Long Ears Have Long Days in Tijuana
While on a trip to San Diego CA, I decided to visit Mexico. I hopped on a trolley, which left me at the border. As I walked across the boarder, images of folk arts, ethnic food and silver jewelry filled my head. I arranged for transportation to a popular boarder town, Tijuana. Upon my arrival to Revolucion, which is the main street in town where tourists shop, I thought I would turn the corner and see wondrous sights. I was wrong. I saw a pitiful donkey being peddled on a street corner for money. For lack of a better comparison, it was as if he was being "pimped" - he was painted with zebra stripes, and forced to stand for long hours on the corner while all different people took their "turn" sitting on him for photos, regardless of height and weight. This fellow had malformed feet and was in obvious pain. As I turned and looked around, and I realized that the entire length of Revolucion was lined with these poor donkeys.
It seemed that the opportunists who were exploiting these kind animals were dying their hairs to create these "zebra stripes". Some people said it was natural, and others told me no. The handlers would saddle the donkeys, back up them up into the shafts of a gaudily decorated cart, then place a chain across the front of the two shafts to prevent them from moving. They were given piles of what looked like alfalfa pellets, but I never saw water.
(more story after photo)
Later that night, as the handlers were preparing to leave, I watched them unsaddle one donkey and was stunned. They loosen the cinch, pull off the saddle and blanket and then they undo their urine collection device - a coffee can, tied around the barrel of the donkey with baling twine, so that the penis hangs in there and they don't urinate on the ground. And the can was not full either. I don't know if they dumped it during intervals, or if they were restricting the amount of water they gave them. Imagine when summer comes and it's really hot, how those donkeys must feel with that hot urine against them, or if they shift their weight and it splash up on them?
A lot of people say that this has been going on for years and is a tourist attraction. Why? I was there in March of 200 and the weather was a bit cool. Imagine a truly hot summer day standing there from morning till night, without being able to move, urinate or defecate freely… I really felt bad about one whose hooves were deformed. I wanted to buy him, and the guy started playing games with me, telling me he was a "rare" white zebra striped donkey and was $2,000.00. I asked for the price on the donkey across the street who had some more color and he said that donkey was only $200, we was not "rare"... I was very displeased with this person's smug grin and really did not know what I could do to help this poor donkey. So, I photographed his feet right in front of the guy and then dealt with my husband, who was talking me out of purchasing the donkey. I kept asking "well what if…" Hubby, being the rational person he is explained we had no where to take him, we would be in CA for an additional seven days, and probably couldn't get over the boarder with him. Later, on the way out of Mexico, I learned that animals could be taken if they were "declared" or "claimed" at the boarder and a tariff was assessed and paid.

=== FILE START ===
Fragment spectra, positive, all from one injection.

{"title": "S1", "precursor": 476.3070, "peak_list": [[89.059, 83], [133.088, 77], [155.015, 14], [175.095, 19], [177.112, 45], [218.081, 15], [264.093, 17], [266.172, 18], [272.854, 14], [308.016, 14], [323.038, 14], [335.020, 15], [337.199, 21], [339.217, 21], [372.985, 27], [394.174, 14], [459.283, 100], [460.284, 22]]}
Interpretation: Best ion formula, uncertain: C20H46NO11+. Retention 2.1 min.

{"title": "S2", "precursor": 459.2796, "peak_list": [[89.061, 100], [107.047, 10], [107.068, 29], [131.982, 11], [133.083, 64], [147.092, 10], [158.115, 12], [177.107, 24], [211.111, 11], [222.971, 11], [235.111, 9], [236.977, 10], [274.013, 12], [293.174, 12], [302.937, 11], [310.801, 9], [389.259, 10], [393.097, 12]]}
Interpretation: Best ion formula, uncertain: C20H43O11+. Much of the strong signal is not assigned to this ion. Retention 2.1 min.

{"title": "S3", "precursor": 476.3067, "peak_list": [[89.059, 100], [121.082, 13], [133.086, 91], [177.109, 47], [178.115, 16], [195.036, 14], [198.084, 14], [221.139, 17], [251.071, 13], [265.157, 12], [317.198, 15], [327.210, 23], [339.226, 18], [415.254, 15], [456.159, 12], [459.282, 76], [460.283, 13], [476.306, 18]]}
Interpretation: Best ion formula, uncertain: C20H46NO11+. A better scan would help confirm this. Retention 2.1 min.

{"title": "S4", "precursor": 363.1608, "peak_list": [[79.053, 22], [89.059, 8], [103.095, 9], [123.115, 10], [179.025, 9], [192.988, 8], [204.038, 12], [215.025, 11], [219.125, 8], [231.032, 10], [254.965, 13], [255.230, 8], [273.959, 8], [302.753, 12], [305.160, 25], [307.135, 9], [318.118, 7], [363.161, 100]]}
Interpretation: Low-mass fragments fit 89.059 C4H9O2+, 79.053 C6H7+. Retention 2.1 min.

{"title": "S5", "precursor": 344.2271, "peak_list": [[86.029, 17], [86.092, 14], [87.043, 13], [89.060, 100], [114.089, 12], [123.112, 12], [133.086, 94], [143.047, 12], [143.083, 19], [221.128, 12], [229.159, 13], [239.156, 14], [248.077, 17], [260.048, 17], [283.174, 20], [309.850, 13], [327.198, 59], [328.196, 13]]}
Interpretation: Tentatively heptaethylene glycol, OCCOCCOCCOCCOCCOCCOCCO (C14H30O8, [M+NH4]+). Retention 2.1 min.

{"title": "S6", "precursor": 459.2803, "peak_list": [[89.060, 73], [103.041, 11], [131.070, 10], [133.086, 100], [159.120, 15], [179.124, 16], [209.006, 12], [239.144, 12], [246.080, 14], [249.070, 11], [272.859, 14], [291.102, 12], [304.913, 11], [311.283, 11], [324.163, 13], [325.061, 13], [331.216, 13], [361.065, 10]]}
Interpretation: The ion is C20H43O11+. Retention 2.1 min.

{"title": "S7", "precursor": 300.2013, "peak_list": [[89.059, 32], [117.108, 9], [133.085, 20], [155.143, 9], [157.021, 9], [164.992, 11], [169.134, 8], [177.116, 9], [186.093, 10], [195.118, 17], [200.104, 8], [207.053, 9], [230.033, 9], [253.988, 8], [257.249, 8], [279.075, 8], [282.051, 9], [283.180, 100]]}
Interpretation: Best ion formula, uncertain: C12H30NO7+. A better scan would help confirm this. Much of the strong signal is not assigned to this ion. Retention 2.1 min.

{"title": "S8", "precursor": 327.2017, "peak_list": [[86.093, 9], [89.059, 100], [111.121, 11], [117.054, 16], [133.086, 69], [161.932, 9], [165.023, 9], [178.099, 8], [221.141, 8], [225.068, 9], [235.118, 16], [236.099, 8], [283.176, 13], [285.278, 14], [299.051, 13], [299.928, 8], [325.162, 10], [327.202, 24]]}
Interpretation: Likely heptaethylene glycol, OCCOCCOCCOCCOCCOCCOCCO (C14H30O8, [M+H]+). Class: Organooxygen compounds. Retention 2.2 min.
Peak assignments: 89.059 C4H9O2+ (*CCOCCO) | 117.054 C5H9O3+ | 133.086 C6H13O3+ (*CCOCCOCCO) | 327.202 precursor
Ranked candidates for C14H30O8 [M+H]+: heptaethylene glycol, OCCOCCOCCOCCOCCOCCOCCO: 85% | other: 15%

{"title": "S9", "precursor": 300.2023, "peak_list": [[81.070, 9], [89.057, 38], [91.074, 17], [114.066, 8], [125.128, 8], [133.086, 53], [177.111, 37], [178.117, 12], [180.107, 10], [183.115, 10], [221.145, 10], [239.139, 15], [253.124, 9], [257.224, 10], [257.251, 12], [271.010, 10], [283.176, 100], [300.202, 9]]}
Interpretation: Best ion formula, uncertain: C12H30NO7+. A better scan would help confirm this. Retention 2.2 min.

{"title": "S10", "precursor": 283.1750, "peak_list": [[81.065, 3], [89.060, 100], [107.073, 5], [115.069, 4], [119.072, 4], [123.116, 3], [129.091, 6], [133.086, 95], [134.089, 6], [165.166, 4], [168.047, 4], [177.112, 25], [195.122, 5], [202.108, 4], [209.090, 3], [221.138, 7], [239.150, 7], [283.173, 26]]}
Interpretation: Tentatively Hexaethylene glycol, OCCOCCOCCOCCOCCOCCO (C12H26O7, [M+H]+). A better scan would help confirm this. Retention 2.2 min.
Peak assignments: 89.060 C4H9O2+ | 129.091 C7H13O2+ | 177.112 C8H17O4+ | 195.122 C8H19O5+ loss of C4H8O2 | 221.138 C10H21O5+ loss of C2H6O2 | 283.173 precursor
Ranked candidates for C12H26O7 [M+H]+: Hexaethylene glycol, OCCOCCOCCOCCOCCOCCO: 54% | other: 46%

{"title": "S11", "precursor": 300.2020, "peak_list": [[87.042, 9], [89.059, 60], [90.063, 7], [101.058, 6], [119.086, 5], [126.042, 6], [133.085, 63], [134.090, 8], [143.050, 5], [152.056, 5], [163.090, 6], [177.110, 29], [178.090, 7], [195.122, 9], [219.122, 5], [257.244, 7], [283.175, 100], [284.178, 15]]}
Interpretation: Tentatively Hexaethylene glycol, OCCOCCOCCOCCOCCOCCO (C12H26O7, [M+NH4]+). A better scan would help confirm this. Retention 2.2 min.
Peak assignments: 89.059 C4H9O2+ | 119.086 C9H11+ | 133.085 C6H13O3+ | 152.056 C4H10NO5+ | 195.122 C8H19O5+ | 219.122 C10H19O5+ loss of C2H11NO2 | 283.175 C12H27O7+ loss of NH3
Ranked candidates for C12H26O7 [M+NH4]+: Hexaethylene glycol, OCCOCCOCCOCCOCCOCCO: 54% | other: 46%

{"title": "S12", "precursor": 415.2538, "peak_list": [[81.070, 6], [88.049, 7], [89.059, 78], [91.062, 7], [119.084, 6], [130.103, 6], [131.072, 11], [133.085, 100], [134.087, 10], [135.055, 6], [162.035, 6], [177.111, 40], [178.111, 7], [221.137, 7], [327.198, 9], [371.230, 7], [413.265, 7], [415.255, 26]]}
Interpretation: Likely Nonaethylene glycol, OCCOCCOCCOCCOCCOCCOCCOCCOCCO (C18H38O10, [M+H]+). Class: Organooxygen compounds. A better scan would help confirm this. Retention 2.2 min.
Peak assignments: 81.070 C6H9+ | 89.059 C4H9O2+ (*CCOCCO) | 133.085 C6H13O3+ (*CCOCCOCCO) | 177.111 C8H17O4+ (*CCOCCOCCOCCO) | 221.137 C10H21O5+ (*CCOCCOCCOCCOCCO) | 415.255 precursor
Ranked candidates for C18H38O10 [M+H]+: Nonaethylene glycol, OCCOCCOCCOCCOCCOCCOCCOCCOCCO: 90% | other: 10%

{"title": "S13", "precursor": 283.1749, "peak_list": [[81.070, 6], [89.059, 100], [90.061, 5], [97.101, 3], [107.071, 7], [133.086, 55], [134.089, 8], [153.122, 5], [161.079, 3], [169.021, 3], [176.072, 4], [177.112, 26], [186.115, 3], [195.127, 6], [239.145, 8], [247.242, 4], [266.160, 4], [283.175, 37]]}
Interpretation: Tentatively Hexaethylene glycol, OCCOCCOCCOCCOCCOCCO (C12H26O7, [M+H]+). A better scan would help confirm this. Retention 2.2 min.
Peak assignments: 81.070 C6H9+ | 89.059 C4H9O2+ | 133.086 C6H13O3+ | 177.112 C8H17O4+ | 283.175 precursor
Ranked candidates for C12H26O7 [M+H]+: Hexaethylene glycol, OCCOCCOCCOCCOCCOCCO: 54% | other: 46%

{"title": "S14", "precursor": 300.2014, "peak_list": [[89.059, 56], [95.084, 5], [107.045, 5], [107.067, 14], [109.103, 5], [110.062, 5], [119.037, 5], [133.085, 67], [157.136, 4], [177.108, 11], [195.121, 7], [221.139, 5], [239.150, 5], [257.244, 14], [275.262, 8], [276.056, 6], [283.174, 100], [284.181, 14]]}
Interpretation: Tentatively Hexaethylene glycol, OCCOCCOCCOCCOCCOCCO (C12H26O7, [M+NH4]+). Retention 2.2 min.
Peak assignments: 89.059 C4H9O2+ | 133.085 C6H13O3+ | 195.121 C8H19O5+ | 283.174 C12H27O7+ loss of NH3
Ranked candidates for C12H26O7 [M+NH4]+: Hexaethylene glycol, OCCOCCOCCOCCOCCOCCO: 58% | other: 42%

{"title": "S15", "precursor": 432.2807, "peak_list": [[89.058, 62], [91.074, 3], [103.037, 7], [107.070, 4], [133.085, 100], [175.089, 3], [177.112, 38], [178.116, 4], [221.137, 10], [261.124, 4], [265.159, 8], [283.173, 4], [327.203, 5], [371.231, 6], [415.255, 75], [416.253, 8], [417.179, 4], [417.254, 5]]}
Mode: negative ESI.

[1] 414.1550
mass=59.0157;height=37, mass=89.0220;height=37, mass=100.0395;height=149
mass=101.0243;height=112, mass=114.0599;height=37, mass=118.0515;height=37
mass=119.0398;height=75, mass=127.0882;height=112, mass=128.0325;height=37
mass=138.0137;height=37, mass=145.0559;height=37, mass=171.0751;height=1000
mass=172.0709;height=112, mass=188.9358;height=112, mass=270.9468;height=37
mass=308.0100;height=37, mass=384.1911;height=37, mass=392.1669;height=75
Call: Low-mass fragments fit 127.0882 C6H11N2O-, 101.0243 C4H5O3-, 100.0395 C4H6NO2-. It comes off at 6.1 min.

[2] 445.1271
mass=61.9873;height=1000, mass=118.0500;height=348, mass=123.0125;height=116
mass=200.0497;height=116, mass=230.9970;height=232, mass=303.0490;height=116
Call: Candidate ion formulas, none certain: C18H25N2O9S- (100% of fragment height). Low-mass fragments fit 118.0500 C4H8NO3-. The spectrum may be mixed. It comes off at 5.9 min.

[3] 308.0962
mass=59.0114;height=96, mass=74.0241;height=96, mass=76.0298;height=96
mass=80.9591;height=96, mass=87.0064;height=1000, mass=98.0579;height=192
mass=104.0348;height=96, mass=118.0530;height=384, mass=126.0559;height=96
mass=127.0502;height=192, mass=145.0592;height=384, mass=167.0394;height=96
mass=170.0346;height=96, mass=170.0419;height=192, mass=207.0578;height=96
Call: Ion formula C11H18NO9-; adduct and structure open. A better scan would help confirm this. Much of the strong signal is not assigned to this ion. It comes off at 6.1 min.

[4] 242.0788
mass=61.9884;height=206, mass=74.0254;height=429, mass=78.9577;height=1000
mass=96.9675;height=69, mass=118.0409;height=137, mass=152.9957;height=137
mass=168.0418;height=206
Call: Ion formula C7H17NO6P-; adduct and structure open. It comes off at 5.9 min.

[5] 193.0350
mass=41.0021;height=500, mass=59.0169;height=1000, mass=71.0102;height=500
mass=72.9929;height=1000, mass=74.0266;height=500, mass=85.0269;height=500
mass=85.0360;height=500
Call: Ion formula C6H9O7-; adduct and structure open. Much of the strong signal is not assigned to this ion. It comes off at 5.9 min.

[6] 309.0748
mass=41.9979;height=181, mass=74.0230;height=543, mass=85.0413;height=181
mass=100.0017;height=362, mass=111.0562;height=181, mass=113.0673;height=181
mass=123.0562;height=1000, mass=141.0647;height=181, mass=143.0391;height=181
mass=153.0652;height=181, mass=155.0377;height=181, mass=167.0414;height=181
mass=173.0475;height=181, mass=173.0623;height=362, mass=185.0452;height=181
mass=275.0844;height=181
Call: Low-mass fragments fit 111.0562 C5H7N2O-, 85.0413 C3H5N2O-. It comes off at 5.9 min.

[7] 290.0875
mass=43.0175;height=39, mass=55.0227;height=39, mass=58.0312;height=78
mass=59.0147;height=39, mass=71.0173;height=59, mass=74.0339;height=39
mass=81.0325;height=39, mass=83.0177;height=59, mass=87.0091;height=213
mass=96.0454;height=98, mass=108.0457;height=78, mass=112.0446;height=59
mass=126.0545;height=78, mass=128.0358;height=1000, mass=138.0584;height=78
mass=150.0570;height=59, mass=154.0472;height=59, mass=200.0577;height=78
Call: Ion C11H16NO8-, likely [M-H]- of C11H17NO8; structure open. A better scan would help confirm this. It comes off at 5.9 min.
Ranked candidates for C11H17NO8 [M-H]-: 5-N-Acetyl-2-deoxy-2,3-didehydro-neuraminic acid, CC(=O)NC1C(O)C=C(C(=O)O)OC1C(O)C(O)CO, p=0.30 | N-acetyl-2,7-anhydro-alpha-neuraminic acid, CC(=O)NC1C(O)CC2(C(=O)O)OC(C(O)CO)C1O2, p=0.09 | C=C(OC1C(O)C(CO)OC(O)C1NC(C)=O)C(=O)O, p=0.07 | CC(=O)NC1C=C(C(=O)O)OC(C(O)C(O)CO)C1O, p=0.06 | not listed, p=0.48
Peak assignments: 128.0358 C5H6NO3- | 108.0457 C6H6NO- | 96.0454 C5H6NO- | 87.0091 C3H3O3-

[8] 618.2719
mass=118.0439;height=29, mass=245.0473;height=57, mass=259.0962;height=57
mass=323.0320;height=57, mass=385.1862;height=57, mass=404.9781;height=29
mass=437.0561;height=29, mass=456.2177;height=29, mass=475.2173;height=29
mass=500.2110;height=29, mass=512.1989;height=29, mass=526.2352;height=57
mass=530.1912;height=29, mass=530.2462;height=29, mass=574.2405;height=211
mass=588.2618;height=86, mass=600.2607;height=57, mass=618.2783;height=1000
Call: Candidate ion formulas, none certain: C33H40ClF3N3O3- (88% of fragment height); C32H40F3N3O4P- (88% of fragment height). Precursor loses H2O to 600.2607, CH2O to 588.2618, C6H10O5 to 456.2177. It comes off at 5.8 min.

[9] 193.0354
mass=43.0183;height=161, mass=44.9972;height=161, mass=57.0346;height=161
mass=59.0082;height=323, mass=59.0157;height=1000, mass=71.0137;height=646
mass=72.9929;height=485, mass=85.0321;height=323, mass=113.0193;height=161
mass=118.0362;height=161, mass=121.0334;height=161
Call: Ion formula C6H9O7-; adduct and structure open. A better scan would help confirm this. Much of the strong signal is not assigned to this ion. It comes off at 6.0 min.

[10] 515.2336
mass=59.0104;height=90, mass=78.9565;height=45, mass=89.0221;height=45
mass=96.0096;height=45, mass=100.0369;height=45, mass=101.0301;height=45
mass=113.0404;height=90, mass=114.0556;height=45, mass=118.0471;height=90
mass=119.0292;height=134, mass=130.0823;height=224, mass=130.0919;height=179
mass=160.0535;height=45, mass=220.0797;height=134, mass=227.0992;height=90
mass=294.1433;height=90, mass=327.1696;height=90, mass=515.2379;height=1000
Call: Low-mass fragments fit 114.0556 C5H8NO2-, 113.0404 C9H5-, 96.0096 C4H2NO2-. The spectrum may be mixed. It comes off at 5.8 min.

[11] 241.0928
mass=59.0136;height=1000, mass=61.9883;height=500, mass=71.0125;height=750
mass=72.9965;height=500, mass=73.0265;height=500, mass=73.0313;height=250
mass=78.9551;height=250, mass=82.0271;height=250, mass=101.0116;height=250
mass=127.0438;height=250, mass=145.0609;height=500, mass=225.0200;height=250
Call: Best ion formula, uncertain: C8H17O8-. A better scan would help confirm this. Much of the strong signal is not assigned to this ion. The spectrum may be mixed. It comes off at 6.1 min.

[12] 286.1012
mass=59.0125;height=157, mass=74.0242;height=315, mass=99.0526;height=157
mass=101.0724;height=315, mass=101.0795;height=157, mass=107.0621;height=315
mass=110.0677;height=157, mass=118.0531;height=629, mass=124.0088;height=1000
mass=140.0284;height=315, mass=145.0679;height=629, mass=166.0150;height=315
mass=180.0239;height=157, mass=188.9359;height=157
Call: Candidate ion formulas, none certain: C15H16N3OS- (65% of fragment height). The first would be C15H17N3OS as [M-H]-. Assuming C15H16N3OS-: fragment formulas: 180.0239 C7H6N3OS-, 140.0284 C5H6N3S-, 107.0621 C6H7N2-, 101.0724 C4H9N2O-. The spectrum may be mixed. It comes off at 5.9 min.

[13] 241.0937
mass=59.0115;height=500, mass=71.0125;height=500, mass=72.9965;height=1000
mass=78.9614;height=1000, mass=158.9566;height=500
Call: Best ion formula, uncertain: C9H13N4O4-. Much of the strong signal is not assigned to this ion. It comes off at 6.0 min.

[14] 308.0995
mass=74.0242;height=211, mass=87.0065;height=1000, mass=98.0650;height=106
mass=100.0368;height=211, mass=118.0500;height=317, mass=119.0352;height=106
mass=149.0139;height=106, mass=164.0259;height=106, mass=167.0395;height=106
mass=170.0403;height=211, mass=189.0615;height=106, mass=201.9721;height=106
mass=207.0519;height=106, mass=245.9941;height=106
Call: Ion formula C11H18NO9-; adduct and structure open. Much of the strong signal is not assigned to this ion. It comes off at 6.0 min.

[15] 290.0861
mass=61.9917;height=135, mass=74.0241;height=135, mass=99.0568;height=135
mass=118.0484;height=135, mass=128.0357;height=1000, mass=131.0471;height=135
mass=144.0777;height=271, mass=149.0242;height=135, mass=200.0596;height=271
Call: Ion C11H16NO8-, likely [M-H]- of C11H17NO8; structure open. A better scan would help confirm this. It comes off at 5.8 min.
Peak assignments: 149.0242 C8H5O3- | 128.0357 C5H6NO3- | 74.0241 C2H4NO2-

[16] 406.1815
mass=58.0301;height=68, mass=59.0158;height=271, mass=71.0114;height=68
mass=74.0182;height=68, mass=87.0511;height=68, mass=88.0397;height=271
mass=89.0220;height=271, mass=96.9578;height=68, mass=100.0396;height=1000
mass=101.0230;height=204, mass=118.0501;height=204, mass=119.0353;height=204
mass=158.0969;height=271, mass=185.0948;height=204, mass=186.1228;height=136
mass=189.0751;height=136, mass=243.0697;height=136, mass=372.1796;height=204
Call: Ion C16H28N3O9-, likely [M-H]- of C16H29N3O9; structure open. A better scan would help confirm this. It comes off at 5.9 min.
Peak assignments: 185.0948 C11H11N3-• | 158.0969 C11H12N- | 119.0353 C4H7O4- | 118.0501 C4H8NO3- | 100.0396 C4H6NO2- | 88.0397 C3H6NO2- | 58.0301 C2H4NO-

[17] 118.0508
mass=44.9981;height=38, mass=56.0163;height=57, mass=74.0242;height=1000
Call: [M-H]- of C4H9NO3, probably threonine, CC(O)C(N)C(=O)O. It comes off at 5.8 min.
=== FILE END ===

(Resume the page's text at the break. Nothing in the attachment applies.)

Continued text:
We walked around the shopping area for a while, and every time I passed one of these poor donkeys, I had to stop, pet them and offer a few kind words. And each and every single one of their handlers wanted me to "get on the donkey and take a picture"…. Sigh… what is wrong with these people? I am a very large person, and there was no way that those little donkeys could carry my weight comfortably. Oh wait, yeah, they would get $5 out of it. UGH!!!!
Later in the afternoon, as we sat on the balcony of Caesar's Restaurant, I pulled out my video camera, zoomed in the donkey across the street and took some footage.
When I came home, I shared my findings with my fellow rescuers and received mixed responses. The majority did agree that no donkey should be subjected to such long hours of standing under those conditions. A very dear friend sent a letter to PETA, and they received a reply that was encouraging, but not sufficient. I in turn sent out my own e-mail messages to the Mexican government, attaching actual pictures of the donkeys, and was ignored.
I know standing on a corner with a little paint is not bad compared to alot of what we have seen in the rescue aspect of the equine industry, but the Mexican government could regulate this business. They could mandate the use of the appropriate equipment necessary for humane collection of excrement. They could insist that clean water be provided to these animals. They could also place restrictions on the handlers so those animals that are physically unfit to work would not be out on the street. Additionally, height and weight restrictions should be mandated and apply to all customers who want to mount these unfortunate equines for the sake of a "souvenir Polaroid".